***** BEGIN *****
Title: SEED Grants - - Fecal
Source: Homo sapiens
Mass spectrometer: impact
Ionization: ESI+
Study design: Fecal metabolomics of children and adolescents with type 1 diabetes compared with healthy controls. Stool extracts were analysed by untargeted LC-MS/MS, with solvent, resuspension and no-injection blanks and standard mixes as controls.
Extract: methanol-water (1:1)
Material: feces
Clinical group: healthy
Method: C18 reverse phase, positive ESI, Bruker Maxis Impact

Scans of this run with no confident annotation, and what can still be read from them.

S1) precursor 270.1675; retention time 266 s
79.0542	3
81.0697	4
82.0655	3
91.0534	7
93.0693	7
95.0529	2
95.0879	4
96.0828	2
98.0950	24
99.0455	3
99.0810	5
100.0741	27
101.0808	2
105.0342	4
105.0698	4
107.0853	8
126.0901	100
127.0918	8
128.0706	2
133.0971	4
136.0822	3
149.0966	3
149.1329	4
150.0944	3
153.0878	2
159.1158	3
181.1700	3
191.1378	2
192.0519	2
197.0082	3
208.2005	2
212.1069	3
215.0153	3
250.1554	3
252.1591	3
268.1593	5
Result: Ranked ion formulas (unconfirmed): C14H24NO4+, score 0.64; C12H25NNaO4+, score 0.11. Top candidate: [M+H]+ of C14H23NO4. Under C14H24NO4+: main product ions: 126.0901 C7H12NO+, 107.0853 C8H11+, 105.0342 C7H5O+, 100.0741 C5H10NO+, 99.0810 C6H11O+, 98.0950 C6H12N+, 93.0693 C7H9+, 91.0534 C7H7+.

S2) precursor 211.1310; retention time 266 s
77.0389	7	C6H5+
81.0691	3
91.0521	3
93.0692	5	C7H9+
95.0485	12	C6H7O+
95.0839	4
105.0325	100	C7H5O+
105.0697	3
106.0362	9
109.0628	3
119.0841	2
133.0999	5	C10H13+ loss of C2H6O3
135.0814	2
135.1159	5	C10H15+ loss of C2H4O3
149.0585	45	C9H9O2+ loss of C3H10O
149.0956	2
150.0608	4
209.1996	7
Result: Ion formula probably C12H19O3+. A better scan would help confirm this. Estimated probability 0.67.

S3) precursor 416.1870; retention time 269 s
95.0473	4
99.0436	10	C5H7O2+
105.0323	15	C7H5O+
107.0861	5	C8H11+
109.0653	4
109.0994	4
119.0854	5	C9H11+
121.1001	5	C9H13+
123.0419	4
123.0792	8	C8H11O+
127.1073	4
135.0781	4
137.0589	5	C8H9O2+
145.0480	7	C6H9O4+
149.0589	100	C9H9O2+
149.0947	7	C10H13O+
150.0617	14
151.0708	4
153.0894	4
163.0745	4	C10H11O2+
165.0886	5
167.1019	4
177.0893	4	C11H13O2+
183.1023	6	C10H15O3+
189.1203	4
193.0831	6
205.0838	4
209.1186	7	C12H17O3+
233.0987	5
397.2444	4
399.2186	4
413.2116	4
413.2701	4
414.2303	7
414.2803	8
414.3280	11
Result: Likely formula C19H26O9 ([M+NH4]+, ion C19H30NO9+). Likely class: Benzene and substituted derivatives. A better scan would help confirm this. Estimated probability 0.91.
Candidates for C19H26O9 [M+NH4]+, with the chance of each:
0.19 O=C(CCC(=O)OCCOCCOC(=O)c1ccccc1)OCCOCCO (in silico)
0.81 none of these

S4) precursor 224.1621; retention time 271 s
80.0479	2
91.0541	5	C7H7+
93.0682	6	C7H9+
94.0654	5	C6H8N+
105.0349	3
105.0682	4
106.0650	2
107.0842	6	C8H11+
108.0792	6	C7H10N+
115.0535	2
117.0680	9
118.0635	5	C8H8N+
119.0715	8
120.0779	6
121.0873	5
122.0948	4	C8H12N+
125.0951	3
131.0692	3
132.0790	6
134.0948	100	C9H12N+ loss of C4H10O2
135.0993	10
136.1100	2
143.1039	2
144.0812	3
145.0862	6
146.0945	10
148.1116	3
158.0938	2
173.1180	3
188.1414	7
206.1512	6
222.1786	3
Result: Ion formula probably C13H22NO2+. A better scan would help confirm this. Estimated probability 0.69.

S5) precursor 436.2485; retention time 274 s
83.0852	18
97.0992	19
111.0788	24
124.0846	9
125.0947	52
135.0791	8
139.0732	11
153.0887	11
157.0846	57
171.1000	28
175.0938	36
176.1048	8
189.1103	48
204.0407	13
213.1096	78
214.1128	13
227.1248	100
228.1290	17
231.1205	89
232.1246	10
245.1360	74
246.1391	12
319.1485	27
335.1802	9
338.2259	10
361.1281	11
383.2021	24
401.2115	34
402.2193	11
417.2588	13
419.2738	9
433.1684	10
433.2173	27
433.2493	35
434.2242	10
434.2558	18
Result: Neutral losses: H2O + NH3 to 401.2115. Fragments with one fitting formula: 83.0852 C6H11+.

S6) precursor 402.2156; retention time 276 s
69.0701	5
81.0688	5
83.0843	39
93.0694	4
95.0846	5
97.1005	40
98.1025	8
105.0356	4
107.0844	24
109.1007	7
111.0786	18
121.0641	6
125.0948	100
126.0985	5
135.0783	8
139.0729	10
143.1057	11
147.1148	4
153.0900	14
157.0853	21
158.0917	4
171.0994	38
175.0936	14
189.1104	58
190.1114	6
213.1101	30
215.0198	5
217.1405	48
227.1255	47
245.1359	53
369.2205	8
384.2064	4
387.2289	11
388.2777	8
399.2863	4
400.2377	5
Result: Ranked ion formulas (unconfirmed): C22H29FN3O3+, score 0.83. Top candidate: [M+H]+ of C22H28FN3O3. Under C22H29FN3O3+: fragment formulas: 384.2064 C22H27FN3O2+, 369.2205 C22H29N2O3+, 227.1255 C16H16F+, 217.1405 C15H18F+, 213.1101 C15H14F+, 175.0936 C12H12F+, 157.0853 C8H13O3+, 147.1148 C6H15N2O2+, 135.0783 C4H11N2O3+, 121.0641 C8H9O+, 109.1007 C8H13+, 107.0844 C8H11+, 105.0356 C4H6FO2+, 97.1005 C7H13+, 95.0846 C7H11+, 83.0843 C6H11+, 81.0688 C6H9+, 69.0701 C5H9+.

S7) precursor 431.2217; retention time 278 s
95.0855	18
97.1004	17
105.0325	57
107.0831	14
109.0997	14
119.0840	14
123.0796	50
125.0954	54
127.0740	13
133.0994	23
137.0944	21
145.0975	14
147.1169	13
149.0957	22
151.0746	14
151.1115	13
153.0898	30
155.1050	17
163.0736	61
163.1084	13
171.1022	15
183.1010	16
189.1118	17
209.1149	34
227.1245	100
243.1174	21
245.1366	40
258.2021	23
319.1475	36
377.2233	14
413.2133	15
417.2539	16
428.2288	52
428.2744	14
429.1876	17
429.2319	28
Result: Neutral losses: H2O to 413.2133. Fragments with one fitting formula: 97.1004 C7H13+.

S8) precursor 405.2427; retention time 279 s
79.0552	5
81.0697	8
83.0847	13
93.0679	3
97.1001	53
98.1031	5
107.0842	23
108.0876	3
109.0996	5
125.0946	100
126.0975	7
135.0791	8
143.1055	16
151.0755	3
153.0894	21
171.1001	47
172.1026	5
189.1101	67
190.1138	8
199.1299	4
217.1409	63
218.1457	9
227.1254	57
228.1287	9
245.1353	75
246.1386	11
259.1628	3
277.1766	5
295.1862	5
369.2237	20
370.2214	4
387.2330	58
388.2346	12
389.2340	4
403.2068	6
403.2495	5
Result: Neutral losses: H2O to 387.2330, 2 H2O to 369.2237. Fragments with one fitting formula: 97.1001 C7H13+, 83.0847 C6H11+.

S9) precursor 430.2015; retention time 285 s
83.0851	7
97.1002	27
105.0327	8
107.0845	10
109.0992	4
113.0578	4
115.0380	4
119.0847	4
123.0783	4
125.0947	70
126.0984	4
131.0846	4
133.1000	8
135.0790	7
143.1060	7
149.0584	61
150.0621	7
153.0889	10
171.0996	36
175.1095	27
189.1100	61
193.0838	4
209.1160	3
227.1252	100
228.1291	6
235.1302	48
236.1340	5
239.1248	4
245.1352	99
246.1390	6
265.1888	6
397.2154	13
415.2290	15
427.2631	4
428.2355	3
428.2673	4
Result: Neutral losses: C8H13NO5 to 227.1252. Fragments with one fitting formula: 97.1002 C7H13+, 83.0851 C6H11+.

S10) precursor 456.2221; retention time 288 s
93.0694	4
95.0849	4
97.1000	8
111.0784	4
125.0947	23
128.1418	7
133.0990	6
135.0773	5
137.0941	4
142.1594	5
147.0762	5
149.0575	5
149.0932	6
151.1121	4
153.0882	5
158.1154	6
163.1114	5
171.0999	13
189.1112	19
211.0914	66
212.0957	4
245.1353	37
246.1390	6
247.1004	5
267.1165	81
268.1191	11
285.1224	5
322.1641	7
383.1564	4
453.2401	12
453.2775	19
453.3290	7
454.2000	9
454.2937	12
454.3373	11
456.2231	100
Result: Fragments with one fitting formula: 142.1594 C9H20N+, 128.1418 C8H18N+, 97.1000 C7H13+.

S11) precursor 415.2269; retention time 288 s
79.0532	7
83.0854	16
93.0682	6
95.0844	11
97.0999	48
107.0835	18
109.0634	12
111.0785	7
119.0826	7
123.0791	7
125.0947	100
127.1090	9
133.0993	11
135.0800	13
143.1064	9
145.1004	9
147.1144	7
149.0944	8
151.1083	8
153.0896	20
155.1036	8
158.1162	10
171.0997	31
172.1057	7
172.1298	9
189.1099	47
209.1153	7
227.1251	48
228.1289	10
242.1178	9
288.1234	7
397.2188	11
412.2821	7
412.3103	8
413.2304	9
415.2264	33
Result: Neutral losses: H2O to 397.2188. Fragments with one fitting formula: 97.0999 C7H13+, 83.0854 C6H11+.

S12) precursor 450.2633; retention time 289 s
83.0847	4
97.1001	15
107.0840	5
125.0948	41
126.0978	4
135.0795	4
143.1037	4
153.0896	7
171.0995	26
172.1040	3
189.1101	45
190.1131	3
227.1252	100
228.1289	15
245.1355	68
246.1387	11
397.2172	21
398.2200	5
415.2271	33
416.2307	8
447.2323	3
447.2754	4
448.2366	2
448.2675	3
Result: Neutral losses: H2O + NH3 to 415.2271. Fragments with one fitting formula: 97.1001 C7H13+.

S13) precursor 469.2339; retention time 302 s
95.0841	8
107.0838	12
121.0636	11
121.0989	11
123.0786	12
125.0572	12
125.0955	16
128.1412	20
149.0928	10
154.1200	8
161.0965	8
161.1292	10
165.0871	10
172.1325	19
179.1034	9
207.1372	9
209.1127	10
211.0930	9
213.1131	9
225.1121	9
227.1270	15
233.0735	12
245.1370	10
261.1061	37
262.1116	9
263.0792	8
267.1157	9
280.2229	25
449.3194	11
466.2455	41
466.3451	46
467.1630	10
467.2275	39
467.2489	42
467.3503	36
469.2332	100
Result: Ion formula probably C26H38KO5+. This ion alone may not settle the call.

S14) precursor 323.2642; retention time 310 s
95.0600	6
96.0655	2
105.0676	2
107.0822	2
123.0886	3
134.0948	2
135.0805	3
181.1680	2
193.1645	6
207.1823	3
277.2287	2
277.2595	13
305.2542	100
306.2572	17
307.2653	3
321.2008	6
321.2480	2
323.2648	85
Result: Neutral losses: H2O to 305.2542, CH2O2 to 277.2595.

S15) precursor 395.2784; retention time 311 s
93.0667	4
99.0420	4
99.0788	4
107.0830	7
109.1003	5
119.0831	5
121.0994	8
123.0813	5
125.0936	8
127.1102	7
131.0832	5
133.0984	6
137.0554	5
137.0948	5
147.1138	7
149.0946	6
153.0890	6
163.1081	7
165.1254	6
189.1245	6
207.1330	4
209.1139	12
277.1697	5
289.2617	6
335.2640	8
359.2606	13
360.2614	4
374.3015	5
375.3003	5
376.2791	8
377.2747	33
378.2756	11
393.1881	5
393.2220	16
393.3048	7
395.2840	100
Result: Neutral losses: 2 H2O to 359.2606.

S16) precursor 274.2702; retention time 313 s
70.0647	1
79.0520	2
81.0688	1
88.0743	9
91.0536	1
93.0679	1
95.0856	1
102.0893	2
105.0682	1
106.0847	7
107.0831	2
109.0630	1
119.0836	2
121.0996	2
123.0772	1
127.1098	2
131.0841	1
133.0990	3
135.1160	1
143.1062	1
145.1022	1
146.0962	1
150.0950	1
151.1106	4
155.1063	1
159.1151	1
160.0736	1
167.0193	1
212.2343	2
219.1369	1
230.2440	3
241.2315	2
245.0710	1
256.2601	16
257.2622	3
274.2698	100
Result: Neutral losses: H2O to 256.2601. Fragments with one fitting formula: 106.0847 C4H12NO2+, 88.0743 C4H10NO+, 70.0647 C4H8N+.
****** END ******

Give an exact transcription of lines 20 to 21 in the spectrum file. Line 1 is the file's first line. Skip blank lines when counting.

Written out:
98.0950	24
99.0455	3